# How to Integrate Measurement and Uncertainty

Initial Publication Date: November 4, 2009

There are three distinct steps to integrating effective measurement technique into science instruction, and this module contains material and examples for each step.

We provide some examples of how to convert labs so they are consistent with the methods described here. Science labs often have students compare their answers to "the actual value." This gives a false impression. First, it inevitably shows students that their answer is wrong. Second, it implies that science has correct answers, rather than measurements that are subject to some level of uncertainty. A method more consistent with the approach to measurement describe here is:

Examples of this type of lab include:

## Step1: Teach the basic elements of effective measurement

This module contains student handout packets that can be used as instructional material to teach these concepts. These documents can be used to teach students the concepts of measurement uncertainty, how to determine the uncertainty of any measurement they make, and the uncertainty of any value they calculate using measured values. Packets include text, images, and examples, as well as conceptual and quantitative questions to build understanding of the material. There are two packets, each aimed at students at different academic levels:- Introduction to Measurement (advanced high school/intro college level) by Peter Bohacek and Greg Schmidt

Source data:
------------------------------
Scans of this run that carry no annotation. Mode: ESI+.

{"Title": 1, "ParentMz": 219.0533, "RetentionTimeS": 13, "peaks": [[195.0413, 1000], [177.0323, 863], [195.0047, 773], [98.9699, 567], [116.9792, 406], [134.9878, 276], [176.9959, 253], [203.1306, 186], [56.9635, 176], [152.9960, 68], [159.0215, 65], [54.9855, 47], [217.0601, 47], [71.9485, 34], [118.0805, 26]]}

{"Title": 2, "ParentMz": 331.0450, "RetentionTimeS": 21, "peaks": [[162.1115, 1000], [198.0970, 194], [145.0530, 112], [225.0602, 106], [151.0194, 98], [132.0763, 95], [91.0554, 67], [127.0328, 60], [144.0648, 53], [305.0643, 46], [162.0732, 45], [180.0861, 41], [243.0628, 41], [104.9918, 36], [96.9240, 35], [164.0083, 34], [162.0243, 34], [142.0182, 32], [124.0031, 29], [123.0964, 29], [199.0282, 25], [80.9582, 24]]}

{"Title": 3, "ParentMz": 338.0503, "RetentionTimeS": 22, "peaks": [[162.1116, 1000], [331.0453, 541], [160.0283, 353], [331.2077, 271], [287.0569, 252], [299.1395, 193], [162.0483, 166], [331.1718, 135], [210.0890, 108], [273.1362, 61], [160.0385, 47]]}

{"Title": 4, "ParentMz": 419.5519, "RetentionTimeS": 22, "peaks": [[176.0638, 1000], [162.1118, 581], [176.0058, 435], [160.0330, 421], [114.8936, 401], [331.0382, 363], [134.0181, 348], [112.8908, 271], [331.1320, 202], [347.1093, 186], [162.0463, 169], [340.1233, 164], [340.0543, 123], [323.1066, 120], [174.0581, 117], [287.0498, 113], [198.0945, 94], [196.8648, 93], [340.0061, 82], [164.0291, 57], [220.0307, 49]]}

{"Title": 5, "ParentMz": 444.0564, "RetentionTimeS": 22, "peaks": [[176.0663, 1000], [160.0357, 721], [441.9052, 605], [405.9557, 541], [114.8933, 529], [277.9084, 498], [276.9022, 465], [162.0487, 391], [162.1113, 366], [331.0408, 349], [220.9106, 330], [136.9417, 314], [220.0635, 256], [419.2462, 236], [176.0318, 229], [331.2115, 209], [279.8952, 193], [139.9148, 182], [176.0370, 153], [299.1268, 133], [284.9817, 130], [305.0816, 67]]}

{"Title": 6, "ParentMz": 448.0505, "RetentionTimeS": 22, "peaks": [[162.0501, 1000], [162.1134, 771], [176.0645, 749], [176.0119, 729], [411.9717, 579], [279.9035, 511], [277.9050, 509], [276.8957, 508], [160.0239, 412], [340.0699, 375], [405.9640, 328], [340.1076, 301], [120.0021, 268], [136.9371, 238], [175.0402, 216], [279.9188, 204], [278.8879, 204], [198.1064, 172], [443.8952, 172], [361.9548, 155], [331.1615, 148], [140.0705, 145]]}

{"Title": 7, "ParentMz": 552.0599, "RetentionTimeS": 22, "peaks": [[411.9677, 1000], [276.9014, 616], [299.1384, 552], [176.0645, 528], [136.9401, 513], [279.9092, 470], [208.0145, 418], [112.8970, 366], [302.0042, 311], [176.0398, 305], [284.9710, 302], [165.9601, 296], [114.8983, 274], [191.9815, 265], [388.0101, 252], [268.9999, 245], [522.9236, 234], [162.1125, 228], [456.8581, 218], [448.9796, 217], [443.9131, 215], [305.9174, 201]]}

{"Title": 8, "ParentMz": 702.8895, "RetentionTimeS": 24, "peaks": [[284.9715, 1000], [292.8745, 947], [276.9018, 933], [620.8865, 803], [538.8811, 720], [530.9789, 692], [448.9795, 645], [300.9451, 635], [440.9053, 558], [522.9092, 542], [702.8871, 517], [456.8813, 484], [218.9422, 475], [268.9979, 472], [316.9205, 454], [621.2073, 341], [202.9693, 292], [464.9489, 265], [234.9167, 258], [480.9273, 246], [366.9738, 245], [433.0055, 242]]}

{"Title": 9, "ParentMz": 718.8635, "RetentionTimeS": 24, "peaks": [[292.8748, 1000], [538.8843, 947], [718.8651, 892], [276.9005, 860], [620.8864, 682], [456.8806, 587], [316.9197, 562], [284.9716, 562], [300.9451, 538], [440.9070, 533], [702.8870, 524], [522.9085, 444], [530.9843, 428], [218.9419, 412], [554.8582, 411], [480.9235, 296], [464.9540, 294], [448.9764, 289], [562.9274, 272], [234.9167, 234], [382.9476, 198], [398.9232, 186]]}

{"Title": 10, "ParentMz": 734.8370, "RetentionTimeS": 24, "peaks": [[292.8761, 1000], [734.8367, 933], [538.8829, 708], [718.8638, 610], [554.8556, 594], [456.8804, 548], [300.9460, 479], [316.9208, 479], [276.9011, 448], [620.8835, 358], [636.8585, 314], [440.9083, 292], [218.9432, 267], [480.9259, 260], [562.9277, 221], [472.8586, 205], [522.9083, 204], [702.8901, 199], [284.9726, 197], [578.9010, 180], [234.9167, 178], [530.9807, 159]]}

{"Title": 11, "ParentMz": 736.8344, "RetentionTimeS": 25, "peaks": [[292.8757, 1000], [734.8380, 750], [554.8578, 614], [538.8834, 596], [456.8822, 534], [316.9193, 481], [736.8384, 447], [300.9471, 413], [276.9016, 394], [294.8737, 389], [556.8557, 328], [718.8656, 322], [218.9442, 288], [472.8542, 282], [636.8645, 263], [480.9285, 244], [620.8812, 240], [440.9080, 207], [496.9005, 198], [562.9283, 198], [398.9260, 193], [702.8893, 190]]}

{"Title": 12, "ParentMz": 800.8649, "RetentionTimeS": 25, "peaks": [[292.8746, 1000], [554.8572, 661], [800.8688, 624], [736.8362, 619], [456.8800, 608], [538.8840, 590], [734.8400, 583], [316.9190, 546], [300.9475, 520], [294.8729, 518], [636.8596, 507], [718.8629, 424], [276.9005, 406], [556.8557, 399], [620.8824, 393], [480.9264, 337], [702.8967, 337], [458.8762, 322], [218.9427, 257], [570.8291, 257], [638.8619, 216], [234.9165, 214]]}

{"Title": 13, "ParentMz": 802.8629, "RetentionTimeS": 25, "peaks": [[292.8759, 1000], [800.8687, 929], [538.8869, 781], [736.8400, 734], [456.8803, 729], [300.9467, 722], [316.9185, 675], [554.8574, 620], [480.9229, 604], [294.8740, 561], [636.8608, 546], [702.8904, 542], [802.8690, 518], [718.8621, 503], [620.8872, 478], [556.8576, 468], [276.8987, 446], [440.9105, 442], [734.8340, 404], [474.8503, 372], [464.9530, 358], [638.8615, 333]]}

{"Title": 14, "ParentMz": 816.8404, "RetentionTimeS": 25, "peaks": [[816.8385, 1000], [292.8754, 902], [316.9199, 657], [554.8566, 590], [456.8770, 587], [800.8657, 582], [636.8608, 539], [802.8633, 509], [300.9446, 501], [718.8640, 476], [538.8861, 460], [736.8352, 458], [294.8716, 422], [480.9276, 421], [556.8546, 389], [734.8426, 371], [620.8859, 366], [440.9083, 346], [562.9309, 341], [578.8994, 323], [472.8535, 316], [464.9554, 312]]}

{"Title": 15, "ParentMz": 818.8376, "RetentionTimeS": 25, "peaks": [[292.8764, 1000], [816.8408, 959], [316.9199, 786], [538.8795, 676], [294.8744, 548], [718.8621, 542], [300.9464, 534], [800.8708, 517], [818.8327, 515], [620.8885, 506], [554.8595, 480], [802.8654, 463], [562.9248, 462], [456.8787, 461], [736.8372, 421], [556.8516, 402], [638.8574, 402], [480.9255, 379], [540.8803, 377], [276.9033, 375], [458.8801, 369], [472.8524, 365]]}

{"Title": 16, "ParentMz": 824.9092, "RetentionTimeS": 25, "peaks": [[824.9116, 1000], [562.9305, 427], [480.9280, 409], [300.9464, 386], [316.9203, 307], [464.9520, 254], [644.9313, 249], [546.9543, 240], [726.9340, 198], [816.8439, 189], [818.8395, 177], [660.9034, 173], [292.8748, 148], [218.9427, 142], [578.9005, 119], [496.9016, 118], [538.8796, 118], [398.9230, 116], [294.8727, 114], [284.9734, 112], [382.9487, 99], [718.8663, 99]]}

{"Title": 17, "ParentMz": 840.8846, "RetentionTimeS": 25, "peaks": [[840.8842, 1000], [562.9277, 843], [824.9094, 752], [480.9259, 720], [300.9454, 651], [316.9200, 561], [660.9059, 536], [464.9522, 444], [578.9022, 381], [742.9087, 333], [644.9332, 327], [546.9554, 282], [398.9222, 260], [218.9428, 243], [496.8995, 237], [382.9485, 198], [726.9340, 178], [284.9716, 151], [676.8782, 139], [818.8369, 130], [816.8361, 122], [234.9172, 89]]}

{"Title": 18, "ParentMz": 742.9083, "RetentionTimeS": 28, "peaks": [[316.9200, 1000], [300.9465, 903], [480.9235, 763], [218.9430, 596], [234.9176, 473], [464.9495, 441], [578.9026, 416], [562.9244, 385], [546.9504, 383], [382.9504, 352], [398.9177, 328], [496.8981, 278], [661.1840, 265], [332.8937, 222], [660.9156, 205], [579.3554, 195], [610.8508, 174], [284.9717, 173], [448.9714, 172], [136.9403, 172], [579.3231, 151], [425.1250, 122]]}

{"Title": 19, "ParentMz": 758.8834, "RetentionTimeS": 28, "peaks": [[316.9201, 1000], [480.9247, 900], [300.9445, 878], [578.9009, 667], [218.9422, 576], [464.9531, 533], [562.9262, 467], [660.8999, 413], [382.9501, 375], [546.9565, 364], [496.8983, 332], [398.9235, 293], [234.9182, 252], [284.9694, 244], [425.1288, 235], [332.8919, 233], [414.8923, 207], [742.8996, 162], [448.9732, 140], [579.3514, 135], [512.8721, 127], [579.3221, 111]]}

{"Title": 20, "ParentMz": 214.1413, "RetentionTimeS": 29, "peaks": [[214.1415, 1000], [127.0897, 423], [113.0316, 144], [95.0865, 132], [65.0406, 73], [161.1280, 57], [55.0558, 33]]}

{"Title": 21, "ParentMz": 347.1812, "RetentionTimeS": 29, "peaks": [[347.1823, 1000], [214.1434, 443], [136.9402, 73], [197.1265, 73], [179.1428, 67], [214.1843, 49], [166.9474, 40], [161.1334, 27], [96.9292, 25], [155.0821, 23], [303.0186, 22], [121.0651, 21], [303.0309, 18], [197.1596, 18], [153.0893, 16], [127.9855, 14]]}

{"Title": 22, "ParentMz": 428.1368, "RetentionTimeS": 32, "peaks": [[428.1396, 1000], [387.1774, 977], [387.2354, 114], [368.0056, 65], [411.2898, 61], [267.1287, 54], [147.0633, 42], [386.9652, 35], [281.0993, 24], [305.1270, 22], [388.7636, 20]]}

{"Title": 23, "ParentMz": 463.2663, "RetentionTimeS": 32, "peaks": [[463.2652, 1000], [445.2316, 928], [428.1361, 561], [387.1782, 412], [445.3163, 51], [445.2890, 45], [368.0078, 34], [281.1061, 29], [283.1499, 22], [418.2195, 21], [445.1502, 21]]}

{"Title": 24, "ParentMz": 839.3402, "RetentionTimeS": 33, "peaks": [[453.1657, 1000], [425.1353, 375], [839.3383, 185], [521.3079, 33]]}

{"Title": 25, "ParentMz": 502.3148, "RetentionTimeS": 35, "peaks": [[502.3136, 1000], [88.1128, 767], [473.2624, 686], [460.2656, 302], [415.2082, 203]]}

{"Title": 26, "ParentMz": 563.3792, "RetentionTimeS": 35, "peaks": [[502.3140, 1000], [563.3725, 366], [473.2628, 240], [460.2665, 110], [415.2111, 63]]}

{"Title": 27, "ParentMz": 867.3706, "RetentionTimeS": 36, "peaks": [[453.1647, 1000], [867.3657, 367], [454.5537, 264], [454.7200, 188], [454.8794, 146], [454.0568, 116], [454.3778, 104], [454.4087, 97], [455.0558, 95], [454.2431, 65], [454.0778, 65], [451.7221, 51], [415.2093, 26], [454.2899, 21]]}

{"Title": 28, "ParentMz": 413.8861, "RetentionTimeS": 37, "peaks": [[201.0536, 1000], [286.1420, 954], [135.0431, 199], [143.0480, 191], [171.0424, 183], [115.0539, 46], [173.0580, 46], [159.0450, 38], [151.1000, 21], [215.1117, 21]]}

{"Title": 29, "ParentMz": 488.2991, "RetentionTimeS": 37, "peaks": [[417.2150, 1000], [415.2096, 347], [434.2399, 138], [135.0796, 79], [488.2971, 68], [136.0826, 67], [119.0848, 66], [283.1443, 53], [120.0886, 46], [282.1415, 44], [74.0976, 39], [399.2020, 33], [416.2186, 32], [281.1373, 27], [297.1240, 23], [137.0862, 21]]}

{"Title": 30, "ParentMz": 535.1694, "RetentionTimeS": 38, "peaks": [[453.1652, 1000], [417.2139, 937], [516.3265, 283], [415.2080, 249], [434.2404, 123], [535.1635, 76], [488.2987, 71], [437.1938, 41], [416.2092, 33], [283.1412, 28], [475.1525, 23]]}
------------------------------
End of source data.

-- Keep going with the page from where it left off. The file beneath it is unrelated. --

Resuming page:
*Introduction to Measurement in the Physics Laboratory. A Probabilistic Approach*, Ed. 3.4 A. Buffler, S. Allie, F. Lubben, and B. Campbell, (Department of Physics, University of Cape Town, 2007). A 140-page document intended to teach effective measurement technique to college science majors.

## Step 2: Do activities to teach effective measurement

Hands-on lab activities help students try the methods in the packets using measurements they make, and solidify student understanding of effective measurement technique. These activities are specifically intended to teach effective measurement consistent with the approach outlined above:

Step 3: Integrate effective measurement into existing lab activities

We provide some examples of how to convert labs so they are consistent with the methods described here. Science labs often have students compare their answers to "the actual value." This gives a false impression. First, it inevitably shows students that their answer is wrong. Second, it implies that science has correct answers, rather than measurements that are subject to some level of uncertainty. A method more consistent with the approach to measurement describe here is: a. Students determine the uncertainty of each measurement they make in the lab

b. Students determine the uncertainty of numbers they calculate using their measurements

c. Students present their results as a range of possible values and compare this range with accepted values including their ranges of uncertainty OR

d. Students present their results in the form of a prediction – again as a range of possible values. They test their prediction to see whether they are correct within their stated range of certainty

Examples of this type of lab include: